Successfully reported this slideshow.
We use your LinkedIn profile and activity data to personalize ads and to show you more relevant ads. You can change your ad preferences anytime.

Ensure Sprint Success with Stories that are Ready

11 views

Published on

"Never pull anything into a sprint that is not ready, and never let anything out of a sprint that is not done.”

Creating a comprehensive "Definition of Done (DoD)" is a widely accepted Agile practice that fosters a culture of accountability, minimizes rework, and reduces team conflict. However, when a team first establishes a DoD, things often get worse before they get better. Why? Because the team no longer gets credit for incomplete work. Committed stories are started but not finished, multiple stories are carried over to the next sprint, and the team's velocity decreases. So what can be done to overcome this common problem?

An important tool to ensuring that stories are completed is an unambiguous Definition of Ready (DoR). Many Scrum-team issues are rooted in misunderstood and poorly prepared stories. In fact, I believe that stories that are NOT ready, but have been COMMITTED to a Sprint, are the root of all Scrum evil. Stories that are "ready" need to be clear, concise, and actionable.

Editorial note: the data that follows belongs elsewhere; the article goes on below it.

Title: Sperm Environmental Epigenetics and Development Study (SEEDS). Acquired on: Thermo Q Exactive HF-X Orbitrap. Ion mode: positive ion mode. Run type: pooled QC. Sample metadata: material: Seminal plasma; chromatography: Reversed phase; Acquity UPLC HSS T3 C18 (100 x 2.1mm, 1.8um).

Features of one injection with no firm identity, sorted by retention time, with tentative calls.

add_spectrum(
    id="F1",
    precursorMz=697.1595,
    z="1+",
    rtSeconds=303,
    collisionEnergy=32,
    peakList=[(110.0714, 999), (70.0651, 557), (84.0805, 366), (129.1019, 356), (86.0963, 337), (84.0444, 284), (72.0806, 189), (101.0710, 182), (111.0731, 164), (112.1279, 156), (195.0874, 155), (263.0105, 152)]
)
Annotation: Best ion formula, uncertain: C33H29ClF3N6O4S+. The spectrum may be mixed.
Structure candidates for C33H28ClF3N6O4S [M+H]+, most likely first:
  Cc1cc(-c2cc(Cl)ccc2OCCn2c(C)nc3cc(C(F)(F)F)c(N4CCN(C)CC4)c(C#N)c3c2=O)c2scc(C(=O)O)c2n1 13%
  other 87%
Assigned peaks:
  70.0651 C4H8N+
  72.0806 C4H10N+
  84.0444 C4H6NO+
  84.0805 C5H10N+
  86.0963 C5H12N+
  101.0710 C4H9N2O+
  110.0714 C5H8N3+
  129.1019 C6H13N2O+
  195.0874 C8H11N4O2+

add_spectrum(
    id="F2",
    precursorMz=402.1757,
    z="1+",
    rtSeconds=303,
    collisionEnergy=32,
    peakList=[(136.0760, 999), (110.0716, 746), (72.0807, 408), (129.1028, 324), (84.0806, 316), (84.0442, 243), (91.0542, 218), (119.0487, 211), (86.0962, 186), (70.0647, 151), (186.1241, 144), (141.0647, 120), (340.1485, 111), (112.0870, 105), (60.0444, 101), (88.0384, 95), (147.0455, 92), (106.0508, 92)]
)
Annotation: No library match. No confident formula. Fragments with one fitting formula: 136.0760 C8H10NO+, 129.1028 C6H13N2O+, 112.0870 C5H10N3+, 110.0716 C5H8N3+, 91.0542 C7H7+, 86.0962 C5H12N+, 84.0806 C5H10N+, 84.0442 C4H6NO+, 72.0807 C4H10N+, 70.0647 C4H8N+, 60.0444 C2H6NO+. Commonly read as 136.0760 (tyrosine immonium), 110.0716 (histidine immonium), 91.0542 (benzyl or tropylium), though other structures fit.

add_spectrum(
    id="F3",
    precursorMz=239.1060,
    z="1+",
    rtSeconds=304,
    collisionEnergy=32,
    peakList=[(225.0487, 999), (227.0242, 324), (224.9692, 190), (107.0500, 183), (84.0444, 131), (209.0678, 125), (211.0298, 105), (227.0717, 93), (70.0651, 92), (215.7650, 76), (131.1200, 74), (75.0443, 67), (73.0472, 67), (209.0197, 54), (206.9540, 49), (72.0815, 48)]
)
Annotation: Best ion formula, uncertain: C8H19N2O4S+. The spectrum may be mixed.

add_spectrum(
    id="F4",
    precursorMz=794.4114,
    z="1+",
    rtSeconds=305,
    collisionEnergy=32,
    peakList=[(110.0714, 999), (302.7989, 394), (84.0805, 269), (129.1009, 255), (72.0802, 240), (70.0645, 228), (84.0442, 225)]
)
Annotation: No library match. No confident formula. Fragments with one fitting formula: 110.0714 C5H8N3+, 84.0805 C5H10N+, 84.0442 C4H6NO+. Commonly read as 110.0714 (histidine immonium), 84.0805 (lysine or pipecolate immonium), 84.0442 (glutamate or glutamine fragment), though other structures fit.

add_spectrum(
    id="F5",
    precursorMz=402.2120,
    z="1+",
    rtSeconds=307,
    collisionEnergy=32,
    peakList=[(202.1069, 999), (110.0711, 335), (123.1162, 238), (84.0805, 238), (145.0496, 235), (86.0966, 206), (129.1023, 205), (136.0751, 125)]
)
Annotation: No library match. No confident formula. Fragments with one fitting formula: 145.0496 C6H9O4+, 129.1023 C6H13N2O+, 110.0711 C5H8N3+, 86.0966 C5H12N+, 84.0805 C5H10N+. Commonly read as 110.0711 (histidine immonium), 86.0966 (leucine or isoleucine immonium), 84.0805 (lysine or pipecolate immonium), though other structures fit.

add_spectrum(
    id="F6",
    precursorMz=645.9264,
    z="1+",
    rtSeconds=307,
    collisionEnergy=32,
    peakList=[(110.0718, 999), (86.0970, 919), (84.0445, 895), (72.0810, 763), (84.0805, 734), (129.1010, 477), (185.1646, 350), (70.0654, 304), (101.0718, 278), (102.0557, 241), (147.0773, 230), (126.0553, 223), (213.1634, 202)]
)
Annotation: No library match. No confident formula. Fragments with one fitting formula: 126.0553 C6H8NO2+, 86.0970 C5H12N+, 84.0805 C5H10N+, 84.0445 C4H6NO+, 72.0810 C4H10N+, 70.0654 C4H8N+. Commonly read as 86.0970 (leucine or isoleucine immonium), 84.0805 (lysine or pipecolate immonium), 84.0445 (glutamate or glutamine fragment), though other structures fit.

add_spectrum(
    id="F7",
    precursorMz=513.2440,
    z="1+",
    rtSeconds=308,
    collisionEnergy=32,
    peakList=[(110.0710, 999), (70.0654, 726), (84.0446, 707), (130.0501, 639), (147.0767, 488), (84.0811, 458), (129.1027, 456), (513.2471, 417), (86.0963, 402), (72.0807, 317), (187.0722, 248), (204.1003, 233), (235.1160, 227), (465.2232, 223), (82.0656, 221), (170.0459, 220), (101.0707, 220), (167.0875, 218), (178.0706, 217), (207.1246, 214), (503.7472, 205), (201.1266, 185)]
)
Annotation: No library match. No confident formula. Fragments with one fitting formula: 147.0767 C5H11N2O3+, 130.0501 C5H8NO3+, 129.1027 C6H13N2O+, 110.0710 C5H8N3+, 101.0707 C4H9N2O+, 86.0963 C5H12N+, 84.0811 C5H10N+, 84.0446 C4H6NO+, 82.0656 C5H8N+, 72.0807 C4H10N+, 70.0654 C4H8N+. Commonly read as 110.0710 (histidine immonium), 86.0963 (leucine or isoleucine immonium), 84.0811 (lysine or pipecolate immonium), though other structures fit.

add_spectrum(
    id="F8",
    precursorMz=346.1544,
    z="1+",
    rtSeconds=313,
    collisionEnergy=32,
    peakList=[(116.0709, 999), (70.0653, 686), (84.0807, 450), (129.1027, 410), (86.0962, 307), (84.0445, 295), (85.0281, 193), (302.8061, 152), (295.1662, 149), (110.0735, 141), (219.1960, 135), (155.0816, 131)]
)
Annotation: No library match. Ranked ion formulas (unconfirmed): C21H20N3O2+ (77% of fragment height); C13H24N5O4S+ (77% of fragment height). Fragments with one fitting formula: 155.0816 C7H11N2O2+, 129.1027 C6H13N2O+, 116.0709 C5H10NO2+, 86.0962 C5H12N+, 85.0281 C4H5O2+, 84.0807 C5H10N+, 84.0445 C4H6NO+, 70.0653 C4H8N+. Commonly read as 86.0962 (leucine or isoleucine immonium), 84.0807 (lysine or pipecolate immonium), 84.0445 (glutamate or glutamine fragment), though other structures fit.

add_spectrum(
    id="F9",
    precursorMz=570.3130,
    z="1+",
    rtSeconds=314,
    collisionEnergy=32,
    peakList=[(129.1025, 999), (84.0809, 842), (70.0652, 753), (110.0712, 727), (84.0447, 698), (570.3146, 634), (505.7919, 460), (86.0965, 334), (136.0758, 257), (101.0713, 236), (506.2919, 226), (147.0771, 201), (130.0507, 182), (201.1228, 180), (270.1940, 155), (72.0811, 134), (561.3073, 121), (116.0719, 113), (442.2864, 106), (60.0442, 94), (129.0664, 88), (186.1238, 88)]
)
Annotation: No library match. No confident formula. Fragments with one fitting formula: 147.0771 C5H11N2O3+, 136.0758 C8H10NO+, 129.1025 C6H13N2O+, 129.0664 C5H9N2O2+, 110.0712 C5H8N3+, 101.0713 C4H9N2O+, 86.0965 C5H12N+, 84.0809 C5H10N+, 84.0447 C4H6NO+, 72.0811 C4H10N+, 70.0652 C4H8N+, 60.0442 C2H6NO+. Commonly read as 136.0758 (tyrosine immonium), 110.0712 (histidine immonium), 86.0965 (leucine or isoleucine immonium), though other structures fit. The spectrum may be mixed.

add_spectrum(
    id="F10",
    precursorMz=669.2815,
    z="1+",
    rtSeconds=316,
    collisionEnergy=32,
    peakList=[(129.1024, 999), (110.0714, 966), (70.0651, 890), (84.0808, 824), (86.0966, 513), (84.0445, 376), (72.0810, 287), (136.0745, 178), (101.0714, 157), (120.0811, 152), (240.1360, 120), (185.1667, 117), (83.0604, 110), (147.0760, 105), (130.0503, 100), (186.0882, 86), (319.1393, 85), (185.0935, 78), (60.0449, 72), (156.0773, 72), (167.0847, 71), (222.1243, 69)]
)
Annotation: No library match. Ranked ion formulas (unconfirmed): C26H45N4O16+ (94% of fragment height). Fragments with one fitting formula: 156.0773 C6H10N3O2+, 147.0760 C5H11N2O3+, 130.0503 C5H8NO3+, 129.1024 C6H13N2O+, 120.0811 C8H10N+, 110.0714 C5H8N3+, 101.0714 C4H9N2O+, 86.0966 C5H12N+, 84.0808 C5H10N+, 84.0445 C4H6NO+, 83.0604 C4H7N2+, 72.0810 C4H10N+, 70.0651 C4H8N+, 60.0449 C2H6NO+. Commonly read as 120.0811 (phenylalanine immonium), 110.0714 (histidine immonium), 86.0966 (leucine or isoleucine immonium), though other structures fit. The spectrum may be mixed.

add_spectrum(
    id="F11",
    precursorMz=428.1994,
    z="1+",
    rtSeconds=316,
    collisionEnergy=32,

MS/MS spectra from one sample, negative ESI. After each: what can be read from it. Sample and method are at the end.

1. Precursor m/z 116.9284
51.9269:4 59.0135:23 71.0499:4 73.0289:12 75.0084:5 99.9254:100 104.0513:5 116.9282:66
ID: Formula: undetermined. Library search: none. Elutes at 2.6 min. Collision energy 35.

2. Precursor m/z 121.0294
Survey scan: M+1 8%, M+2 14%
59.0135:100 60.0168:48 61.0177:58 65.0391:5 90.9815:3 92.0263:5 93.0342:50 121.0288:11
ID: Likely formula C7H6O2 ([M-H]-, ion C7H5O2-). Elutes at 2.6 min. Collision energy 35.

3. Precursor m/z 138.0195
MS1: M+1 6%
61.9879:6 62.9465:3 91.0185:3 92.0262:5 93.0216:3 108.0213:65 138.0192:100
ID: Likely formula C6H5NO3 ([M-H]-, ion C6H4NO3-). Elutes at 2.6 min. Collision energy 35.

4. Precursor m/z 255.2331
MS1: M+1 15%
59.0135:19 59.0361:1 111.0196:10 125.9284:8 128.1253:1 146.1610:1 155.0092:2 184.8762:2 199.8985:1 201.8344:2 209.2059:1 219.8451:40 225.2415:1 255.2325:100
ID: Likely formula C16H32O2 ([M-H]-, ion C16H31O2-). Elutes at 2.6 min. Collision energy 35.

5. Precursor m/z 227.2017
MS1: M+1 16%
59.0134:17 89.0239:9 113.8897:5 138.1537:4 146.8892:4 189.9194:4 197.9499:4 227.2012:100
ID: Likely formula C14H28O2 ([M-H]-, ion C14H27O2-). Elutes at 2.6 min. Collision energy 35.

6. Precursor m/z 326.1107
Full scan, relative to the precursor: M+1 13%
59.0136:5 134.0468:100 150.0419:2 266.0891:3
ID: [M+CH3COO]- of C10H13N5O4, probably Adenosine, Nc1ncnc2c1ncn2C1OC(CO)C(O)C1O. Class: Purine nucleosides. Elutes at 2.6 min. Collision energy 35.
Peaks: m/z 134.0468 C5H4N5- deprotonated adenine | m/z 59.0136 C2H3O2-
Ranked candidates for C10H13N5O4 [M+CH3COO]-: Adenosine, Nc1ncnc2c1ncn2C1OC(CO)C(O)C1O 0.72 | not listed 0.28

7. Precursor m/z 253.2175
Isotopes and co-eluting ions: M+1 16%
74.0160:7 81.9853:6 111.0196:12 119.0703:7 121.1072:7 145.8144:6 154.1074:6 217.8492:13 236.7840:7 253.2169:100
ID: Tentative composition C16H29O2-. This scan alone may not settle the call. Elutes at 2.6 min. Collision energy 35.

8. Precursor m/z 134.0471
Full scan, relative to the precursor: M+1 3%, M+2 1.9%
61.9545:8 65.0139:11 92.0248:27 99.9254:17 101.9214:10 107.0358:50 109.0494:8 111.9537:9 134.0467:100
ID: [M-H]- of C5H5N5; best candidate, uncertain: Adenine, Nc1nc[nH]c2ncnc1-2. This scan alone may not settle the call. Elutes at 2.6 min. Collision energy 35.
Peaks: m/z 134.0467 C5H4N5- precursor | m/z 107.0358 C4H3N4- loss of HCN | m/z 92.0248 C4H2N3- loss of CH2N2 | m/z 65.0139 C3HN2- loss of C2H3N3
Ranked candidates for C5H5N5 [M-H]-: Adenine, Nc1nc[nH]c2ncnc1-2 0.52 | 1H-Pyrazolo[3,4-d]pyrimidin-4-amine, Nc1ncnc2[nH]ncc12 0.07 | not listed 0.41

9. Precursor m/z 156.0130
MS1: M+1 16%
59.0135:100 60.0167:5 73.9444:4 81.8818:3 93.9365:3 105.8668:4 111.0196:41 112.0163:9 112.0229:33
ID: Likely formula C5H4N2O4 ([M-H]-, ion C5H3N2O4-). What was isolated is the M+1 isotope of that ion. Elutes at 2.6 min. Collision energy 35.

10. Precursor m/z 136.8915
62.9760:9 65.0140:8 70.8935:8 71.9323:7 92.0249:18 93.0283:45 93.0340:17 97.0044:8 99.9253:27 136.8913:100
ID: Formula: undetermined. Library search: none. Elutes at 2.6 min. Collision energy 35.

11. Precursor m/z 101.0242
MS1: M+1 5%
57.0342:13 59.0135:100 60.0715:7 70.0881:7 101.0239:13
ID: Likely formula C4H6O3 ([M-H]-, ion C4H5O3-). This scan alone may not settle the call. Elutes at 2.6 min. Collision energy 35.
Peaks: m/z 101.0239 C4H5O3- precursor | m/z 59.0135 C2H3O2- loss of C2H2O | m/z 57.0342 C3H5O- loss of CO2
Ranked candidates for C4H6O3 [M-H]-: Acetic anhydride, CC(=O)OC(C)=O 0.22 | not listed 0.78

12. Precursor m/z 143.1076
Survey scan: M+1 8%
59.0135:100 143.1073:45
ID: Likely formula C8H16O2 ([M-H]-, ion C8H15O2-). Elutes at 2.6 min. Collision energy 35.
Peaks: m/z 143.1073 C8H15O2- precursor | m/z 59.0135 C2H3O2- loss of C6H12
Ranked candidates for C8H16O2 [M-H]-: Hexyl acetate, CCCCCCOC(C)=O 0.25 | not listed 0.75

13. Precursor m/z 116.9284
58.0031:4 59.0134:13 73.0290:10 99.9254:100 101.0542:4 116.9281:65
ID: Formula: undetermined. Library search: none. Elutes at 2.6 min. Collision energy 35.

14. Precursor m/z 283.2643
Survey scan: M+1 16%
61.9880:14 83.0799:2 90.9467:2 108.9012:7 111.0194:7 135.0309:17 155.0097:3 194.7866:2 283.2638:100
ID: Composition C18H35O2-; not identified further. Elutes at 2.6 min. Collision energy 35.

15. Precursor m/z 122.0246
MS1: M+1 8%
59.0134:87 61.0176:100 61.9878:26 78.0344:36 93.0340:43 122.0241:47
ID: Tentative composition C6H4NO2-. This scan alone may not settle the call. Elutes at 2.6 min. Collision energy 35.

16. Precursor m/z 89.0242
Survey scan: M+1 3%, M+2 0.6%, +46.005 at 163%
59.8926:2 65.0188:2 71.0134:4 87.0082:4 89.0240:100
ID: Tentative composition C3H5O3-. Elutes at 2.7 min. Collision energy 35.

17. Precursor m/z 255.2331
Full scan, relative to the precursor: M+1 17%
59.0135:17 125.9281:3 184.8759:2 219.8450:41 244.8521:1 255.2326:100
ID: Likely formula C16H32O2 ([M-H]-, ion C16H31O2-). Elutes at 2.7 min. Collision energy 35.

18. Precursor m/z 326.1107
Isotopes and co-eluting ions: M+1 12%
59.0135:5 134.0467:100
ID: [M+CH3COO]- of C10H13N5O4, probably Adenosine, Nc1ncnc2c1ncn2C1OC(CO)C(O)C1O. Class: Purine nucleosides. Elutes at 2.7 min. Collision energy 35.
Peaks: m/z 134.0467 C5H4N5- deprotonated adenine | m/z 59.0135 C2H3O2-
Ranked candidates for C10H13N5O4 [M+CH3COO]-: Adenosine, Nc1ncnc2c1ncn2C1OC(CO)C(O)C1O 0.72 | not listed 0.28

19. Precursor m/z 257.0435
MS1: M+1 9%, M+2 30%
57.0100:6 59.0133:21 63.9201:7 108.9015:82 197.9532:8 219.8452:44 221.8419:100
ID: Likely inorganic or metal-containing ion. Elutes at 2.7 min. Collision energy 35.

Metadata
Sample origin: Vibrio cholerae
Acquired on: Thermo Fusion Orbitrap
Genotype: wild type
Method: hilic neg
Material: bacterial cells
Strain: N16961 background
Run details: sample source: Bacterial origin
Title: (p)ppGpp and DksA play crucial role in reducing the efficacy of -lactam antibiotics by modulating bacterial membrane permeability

In this hands-on presentation and workshop, I will demonstrate the methods that I have used with multiple organizations to create stories that are truly ready for a Sprint, including:

Learn my three-touch refinement technique (speed refining, sprint refining, and sprint planning) that requires teams to "touch" a story three times before the sprint
Cultivate stories slowly and methodically to build shared vision
Use Story Mapping to visualize the backlog, find missing stories, and understand customer journeys
Write test cases before the sprint as a technique to decompose stories and uncover hidden questions
Establishing a team-level "Definition of Ready (DoR)"

Published in: Business
  • Be the first to comment

  • Be the first to like this

Ensure Sprint Success with Stories that are Ready

  1. 1. Ensure Sprint Success with Stories that are READY Steven Granese VP, Transform Practice Tampa, FL, USA @sgranese Steven.Granese@AgileThought.com
  2. 2. Why Scrum Fails? 1. Poor Structure 2. Wrong Mindset 3. Lack of Clarity about Work
  3. 3. What is Clarity? the entire team has a full understanding of the customer’s problem that needs to be solved